Mines need to ensure a positive social and economic impact in their stakeholder communities

Mining has had a major impact on the economies of host communities and countries – yet this has not always been as positive as it could potentially be. The sustainable development of economies rich in mineral wealth will require stronger linkages with secondary and tertiary sectors in order to ensure that countries thrive long after direct mining activity is exhausted.

This was a key issue explored at a debate of senior mining executives hosted by leading sustainability consultancy, Environmental Resources Management (ERM), at this year’s Mining Indaba which was recently held in Cape Town.

The session entitled “Unlocking Greater Shared Value in the Mining Sector” included Themba Mkhwanazi, CEO for Anglo American Coal South Africa,  Christopher Sheldon,  the Practice Manager of the Energy and Extractive Global Programme for the World Bank Group, and Colin Coleman, MD and Head of the Investment Banking division of Sub-Saharan Africa at Goldman Sachs. The discussion was moderated by ERM’s Mining Practice Lead for Sub-Saharan Africa, Sue Posnik.

Key points of the discussion identified the need for a common vision and then recognition of what needs to be done by each stakeholder, with much emphasis on executing the required changes. A number of constraints were highlighted as currently hampering shared value creation in the mining sector: in particular, the lack of, or unreliable provision of, infrastructure and key inputs such as electricity. This has arguably resulted in many economies missing out on the commodities boom of the last decade. Another key stumbling block is the uncertainty around key mining, environmental, social and tax legislation.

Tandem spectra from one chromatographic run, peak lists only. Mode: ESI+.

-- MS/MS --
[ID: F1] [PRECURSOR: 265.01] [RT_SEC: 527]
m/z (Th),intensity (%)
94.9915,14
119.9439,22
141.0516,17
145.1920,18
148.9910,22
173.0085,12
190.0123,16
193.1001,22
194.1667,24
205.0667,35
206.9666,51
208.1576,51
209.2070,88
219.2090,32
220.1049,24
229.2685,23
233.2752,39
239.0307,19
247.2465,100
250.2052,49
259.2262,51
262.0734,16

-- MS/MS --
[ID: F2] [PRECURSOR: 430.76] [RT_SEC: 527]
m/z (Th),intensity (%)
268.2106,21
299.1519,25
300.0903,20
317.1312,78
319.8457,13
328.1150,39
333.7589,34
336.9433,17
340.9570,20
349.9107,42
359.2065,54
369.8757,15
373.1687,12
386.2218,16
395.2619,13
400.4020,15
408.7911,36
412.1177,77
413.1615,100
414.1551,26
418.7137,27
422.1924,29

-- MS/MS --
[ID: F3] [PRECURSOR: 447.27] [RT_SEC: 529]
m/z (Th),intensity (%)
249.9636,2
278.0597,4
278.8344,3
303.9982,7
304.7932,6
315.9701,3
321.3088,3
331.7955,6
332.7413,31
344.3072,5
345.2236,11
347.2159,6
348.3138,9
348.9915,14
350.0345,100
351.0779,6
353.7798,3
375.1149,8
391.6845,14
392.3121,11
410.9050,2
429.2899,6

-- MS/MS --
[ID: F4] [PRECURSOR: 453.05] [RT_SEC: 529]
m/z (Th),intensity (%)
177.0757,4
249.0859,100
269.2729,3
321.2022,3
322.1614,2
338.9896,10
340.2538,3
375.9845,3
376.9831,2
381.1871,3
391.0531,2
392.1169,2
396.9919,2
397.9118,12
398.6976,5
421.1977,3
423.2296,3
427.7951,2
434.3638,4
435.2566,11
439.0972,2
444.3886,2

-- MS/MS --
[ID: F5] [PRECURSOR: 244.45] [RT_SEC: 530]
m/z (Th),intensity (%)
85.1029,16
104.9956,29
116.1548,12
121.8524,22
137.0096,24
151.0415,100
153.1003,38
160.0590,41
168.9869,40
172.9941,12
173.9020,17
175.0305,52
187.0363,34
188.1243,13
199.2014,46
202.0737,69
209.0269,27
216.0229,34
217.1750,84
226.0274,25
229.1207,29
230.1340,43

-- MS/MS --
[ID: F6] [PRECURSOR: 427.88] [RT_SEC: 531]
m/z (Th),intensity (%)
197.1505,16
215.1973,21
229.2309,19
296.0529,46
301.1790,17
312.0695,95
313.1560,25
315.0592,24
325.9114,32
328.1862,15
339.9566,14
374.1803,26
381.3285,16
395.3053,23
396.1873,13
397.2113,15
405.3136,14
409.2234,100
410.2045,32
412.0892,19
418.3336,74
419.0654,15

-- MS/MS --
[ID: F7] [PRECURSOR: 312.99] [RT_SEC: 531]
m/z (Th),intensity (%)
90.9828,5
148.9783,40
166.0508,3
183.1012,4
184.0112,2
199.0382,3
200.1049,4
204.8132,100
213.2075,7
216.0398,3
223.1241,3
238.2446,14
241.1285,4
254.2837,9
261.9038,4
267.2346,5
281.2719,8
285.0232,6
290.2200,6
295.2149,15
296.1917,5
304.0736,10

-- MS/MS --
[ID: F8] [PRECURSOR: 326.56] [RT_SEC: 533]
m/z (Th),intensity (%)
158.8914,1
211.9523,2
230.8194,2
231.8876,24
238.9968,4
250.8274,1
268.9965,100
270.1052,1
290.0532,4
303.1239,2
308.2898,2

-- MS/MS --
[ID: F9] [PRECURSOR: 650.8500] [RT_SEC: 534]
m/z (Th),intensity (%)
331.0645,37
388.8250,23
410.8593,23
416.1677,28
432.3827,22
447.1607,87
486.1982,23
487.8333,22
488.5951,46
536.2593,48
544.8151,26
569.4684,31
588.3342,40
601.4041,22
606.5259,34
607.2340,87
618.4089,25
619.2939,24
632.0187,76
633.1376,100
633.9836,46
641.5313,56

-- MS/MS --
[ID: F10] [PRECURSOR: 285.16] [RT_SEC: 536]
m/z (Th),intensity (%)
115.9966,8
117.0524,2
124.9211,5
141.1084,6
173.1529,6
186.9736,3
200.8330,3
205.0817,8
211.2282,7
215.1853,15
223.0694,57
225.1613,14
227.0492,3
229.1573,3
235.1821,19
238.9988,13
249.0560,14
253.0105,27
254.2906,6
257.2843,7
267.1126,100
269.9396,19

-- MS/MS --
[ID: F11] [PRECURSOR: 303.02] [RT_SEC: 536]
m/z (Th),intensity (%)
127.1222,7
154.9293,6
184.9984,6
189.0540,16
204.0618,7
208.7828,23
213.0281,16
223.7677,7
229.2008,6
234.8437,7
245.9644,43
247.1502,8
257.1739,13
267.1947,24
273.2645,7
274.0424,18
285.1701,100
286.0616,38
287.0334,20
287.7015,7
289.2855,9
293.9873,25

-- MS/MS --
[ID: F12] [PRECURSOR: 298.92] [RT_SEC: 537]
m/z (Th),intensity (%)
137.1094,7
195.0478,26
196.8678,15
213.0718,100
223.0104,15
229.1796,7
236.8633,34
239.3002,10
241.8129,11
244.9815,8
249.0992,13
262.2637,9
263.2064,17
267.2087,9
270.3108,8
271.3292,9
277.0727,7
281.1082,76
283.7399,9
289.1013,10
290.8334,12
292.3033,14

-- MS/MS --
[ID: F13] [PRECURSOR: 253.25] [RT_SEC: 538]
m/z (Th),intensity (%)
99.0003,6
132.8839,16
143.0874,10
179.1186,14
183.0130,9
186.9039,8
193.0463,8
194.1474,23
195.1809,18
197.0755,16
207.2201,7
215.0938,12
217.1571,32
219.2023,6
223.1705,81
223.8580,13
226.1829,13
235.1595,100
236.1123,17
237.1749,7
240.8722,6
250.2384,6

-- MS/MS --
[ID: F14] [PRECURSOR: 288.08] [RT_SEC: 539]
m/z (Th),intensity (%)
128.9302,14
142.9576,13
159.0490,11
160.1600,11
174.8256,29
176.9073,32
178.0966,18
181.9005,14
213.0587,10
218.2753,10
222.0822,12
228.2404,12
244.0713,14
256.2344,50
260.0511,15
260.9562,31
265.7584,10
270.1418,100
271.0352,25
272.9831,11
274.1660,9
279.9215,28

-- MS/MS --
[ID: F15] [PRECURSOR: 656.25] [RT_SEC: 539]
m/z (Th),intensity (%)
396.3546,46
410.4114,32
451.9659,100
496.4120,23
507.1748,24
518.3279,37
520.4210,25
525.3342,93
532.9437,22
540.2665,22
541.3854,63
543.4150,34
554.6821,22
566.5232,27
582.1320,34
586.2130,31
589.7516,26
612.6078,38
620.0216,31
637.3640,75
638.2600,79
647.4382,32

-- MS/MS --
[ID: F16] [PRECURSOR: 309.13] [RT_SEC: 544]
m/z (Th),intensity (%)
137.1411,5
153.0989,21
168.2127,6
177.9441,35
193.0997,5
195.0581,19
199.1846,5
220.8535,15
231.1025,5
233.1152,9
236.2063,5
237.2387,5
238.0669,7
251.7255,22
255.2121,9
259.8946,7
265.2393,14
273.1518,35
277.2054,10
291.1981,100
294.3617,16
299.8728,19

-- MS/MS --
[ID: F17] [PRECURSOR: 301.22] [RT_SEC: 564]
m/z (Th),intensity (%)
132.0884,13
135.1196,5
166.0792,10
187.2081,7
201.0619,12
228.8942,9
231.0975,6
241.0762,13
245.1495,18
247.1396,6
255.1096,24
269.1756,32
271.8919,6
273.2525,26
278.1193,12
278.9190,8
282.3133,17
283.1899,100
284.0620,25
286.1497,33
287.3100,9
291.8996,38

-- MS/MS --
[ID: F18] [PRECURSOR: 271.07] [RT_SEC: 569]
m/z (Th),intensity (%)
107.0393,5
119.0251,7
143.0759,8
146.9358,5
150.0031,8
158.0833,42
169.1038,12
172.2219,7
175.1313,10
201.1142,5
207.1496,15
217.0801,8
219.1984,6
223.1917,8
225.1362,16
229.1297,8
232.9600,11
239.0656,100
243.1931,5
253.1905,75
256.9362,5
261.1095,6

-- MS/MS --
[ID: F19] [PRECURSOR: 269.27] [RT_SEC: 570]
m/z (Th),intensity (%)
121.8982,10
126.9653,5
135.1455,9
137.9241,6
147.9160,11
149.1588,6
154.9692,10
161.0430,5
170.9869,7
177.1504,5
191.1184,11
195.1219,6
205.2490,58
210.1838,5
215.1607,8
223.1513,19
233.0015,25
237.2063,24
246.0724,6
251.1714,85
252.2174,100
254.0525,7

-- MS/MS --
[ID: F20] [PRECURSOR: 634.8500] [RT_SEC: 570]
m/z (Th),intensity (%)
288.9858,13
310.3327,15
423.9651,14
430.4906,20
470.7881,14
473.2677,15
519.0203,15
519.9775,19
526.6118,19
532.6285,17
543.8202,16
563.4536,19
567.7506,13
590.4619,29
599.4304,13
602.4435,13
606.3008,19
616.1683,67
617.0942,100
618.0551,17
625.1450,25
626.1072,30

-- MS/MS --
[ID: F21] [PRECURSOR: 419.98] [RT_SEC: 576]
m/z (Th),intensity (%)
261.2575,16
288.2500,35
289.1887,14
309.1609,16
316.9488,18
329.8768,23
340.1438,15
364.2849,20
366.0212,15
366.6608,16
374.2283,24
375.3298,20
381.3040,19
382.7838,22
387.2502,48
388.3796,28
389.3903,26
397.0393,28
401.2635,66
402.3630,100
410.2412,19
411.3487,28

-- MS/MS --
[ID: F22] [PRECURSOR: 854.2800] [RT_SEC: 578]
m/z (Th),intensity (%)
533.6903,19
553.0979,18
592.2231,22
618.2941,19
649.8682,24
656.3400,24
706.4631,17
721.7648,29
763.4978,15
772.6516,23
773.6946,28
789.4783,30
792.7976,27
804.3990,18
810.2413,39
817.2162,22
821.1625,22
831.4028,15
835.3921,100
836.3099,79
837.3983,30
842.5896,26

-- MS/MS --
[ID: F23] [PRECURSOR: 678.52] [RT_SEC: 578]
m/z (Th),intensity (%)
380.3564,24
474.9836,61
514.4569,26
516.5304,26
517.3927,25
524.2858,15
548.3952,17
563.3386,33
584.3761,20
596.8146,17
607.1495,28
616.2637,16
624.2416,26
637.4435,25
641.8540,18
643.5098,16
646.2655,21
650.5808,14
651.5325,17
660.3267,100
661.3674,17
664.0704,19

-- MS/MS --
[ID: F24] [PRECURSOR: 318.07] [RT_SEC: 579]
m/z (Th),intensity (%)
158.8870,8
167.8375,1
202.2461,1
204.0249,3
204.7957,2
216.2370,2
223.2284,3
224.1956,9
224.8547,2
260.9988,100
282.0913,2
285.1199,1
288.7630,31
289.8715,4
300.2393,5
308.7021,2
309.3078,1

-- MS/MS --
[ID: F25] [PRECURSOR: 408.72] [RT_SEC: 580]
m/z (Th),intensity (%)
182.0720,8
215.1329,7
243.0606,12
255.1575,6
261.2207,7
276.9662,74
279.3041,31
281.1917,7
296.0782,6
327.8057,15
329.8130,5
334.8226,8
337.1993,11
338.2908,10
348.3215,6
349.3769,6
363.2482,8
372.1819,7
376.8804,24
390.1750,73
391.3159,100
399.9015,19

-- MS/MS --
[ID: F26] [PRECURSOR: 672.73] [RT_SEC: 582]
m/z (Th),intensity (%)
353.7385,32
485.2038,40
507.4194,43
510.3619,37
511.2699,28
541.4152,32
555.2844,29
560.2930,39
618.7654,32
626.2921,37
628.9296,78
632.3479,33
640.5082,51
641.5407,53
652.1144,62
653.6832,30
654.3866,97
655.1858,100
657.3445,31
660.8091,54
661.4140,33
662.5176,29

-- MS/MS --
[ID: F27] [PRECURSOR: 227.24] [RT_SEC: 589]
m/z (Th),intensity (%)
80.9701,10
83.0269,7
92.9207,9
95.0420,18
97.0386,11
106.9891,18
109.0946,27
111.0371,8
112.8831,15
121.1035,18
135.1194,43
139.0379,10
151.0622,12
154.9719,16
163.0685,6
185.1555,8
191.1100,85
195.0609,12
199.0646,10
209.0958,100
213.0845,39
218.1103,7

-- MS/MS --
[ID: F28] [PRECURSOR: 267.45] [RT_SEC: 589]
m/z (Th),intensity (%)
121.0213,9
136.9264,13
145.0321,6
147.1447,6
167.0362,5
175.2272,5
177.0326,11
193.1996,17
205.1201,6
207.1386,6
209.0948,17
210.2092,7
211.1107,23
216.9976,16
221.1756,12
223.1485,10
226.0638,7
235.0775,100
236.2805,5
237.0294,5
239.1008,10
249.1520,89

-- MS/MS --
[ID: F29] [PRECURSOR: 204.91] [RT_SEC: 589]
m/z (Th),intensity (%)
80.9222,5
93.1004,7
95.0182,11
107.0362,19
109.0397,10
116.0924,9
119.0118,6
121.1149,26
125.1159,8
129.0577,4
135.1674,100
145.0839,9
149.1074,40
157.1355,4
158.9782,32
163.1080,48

Commenting on the outcomes of the session, Louise Pearce, ERM’s Managing Partner for the Global Mining Sector, stated: “Generating greater shared value from mining-derived revenues could benefit the local communities, the region and possibly an entire country – and secure the future of mining.

“Public-private partnerships for infrastructure and other well considered triggers for secondary economic growth could provide medium term stability and a sustainable future beyond the life of the mine. Given that commodity prices may stay close to current levels for some time to come, miners need solutions for these increased stakeholder expectations, at a time when companies are under acute pressure from investors.”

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